Celebrating diversity at Christmas

Published on Tuesday, 26 November 2019
Last updated on Tuesday, 31 December 2019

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Celebrating Christmas extends beyond the fun and fanfare of sparkly decorations, carol singing, and crafting. It's also a great opportunity to embrace the diversity within the community of children and families in your service.

New Zealand is a linguistically and culturally diverse nation made up of Maori, European, Chinese, Indian, Samoan, Filipino (and many more) ethnic groups.

This diversity in our population means that Christmas does not look the same to every child. For example a child of French heritage may celebrate St Nicholas' Day on the 6th of December and enjoy their main Christmas meal called Le Reveillon, on 24th December.

Compare this to the Tongan tradition where singing is a huge part of the holiday celebration and locals make plates of food to give to their neighbours on Christmas Day. There's also the possibility that some young children in your service don't celebrate Christmas at all.

Christmas provides a wonderful opportunity for children, families and educators to learn more about each other and be culturally inclusive. Early childhood services are the ideal location for children to experience a range of cultures and form friendships with people from a variety of backgrounds.

Multicultural learning and teaching is a foundational value expressed within the New Zealand early childhood curriculum, Te Whariki.

Te Whariki emphasises, 'the critical role of socially and culturally mediated learning and of reciprocal and responsive relationships for children with people, places, and things. Children learn through collaboration with adults and peers, through guided participation and observation of others, as well as through individual exploration and reflection.'

From a bicultural foundation, the early childhood curriculum supports the identities, languages, and cultures of all children, affirms and celebrates cultural differences, and aims to help children gain a positive awareness of their own and other cultures.

First step: 'How do you celebrate Christmas?'

Talking to families is a great starting point. Asking families what Christmas means to them and how they celebrate draws them in and informs educators.

If they don't celebrate Christmas there's a good opportunity to learn about the holidays that are equally significant in their lives and how they celebrate them. Ensuring inclusivity can encourage meaningful discussions and allows families to provide examples of their own unique traditions.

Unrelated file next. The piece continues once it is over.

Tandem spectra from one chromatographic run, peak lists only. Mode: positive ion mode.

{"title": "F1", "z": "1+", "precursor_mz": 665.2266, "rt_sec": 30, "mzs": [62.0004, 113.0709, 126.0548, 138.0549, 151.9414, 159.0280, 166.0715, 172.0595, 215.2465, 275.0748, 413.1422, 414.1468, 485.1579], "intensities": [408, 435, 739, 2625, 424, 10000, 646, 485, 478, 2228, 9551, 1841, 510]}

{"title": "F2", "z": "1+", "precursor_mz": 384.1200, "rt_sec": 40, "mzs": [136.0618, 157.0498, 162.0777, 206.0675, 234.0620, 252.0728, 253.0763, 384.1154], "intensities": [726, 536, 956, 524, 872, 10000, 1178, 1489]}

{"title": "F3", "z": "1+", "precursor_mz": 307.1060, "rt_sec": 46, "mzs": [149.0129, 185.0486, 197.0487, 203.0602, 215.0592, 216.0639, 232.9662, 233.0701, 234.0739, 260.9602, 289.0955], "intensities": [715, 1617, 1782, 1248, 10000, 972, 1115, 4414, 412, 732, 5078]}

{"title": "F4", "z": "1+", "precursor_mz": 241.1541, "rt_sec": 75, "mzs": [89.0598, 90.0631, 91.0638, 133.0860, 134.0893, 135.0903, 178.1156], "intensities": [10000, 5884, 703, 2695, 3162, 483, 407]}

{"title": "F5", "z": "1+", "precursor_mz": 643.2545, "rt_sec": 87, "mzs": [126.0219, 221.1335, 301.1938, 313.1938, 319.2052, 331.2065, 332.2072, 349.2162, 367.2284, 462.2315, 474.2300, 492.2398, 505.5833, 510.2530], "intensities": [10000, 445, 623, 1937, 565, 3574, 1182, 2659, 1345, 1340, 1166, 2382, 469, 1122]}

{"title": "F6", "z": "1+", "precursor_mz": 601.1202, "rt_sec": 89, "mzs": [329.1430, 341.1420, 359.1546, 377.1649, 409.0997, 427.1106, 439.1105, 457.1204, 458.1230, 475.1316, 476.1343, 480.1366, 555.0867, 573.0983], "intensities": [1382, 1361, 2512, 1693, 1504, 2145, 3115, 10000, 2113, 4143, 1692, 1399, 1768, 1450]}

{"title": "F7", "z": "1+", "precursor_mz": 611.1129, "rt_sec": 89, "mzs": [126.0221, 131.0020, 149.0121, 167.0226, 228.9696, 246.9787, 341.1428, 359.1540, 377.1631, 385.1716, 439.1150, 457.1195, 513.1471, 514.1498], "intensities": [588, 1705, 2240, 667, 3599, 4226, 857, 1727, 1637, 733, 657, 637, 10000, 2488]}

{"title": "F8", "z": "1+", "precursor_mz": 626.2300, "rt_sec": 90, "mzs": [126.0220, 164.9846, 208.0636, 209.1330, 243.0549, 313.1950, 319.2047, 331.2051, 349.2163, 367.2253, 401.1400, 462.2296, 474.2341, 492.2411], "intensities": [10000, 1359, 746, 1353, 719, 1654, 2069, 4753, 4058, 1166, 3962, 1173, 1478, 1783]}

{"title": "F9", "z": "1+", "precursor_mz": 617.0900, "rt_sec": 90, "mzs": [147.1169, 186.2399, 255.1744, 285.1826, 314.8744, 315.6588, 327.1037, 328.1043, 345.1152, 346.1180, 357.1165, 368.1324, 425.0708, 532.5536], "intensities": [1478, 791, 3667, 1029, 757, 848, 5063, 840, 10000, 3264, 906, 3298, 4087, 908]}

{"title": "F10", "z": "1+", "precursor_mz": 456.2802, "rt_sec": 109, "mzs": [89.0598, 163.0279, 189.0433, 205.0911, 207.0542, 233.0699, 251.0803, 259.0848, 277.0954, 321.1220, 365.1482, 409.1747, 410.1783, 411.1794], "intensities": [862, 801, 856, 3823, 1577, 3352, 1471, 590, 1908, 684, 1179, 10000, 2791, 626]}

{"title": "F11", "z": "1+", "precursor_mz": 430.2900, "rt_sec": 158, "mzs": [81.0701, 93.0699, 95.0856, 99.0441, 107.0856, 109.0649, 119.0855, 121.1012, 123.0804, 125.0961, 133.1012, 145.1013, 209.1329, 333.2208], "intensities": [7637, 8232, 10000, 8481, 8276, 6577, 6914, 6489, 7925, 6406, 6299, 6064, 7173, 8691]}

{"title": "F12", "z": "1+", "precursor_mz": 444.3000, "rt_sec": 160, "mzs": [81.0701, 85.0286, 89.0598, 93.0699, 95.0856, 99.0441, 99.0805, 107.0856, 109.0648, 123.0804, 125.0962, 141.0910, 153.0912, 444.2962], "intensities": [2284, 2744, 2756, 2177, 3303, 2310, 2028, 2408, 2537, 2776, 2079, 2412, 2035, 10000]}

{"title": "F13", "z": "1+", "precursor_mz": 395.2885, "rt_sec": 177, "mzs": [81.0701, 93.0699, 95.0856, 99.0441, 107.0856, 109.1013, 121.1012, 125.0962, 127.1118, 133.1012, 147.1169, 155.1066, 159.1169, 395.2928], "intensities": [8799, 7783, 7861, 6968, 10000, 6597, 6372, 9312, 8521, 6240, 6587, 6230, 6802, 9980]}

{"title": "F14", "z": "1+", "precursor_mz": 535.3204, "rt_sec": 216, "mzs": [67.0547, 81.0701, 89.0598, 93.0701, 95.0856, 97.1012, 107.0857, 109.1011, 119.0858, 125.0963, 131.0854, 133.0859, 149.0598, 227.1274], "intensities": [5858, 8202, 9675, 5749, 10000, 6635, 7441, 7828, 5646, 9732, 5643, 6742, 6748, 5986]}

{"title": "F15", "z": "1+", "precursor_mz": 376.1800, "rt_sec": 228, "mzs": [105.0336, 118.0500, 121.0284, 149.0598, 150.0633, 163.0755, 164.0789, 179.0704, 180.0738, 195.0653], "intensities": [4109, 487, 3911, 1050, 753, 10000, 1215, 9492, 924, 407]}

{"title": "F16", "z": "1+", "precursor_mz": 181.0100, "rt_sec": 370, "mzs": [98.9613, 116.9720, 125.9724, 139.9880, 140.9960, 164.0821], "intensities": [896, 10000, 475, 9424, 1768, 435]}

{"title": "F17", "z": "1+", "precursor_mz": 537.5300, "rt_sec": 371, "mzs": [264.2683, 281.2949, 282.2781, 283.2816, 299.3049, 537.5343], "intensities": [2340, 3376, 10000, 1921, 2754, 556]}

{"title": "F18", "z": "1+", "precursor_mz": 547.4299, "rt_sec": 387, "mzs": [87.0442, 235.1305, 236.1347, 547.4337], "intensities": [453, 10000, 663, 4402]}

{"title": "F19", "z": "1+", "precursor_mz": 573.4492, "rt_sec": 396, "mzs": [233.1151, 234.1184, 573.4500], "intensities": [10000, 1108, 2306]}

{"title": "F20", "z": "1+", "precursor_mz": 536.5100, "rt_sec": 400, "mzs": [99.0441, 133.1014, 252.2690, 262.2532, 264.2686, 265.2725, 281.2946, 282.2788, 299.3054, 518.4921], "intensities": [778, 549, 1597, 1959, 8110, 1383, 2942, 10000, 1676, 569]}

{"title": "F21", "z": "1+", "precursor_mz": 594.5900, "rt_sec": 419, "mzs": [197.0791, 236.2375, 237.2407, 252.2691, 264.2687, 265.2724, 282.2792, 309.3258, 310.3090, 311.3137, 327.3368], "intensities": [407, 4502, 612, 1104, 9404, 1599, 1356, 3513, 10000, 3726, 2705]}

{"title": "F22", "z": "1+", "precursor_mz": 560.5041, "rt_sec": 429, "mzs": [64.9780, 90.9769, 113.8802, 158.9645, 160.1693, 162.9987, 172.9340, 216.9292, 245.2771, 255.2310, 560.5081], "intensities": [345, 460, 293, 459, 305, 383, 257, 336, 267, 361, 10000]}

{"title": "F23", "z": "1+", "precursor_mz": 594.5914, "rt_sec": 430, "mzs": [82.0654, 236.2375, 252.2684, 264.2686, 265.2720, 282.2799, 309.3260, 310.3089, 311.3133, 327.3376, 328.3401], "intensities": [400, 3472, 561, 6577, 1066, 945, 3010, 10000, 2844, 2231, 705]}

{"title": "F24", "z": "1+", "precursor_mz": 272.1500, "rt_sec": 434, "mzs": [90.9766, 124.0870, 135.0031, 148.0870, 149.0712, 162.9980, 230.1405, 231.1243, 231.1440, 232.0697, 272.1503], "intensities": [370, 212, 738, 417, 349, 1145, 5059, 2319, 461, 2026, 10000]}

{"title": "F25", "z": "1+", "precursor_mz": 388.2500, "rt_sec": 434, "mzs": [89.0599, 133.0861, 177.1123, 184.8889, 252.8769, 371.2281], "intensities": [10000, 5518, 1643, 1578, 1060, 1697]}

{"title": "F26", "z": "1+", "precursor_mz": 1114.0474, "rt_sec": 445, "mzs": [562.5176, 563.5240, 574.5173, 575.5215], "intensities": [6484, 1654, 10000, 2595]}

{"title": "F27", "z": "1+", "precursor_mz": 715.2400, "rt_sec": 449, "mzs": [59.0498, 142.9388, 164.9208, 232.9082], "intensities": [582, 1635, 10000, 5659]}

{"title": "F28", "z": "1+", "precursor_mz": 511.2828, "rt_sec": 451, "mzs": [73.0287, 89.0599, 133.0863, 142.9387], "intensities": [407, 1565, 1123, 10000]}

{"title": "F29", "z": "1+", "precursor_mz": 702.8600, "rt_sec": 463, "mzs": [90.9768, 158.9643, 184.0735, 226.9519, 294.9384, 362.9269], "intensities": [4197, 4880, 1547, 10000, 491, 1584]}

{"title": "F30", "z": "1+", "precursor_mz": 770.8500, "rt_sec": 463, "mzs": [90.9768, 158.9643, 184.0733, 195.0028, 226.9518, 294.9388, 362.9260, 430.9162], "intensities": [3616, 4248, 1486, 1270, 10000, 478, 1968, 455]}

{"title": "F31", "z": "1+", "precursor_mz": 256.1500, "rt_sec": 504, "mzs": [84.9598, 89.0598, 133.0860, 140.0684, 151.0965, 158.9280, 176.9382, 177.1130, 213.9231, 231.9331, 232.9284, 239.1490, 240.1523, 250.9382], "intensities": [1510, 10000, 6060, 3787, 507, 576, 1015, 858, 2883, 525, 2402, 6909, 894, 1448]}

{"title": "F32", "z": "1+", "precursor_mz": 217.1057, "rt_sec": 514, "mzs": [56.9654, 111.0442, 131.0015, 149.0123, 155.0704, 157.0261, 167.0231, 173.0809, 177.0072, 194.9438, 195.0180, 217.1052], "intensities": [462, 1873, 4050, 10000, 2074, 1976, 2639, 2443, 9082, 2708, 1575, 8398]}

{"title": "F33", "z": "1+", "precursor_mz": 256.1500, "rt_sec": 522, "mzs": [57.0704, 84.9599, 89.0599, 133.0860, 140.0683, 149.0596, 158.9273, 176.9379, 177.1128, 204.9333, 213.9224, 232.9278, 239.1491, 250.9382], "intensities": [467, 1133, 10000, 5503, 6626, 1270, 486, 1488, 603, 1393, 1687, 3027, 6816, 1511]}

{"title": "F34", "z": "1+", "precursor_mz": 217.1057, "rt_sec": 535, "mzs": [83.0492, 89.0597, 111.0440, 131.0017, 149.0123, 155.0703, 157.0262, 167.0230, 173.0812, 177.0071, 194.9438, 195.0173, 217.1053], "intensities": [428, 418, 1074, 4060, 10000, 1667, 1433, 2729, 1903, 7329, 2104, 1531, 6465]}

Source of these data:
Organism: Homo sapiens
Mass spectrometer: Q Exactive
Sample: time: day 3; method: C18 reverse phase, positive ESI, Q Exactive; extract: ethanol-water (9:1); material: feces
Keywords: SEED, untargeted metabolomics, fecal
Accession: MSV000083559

By working together, parents and teachers can plan strategies for children whose family beliefs do not permit participation in traditional New Zealand holiday celebrations. Families can take part in creating satisfactory alternatives for the child within the classroom.

Sharing different approaches to celebrations provides a real opportunity for children to think and talk about diversity. Engaging them by sharing their own experiences and traditions brings meaning and inclusivity plus it's a great time to celebrate differences.

Embracing diversity at Christmas time could include some or all of the following ideas:


Sit children in a circle and provide an opportunity to share how they celebrate this time of year at home with their families. It's a bit like a show-and-tell. You can use this as a springboard to create ideas for classroom participation such as having a feast of different foods, or consider an art and craft hands-on fun project (see our next article).

Get parents involved

Encourage parents to bring in items or photos from their celebrations to share with the class. Parents and/or children can show the class how different items are used and why they are so special and important to their celebration.

Read books

Young children will love a selection of colourful books revealing how different cultures mark the festive season. Children may even have their own Christmas tradition book at home that they can bring in. Include books about celebrations such as Eid ul Fitr at the end of Ramadan or Diwali, the Hindu Festival of Lights.

Connect globally

You could throw an 'around-the-world' themed party, with food and activities from around the globe alongside the traditional Christmas celebration. Embrace different languages spoken by translating how they express 'Merry Christmas' and even create a poster or sing songs in different languages.

Involve the community

A wonderful way to make any major celebration more meaningful is to include your wider community. This might mean inviting guests to your classroom so they can talk about their celebrations. Reaching out to older members of the community or grandparents during this time of year can also be a wonderful experience for children.

Personal experiences

Give children an opportunity to experience and learn that not everyone celebrates holidays in the same way. Some families celebrate by focusing on religious events and traditions, while others may celebrate the holiday in more secular ways. Create opportunities for children to talk about these differences, emphasising that our individual ways of celebrating is what makes this time especially meaningful and unique for each of us.

Celebrating diversity and inclusiveness is about using cultural events such as Christmas as an opportunity to build understanding and awareness of the traditions and beliefs of others. Engaging and developing good relationships with families enables an educator to discover the beliefs and experiences that children from different cultural backgrounds bring to their early childhood centre.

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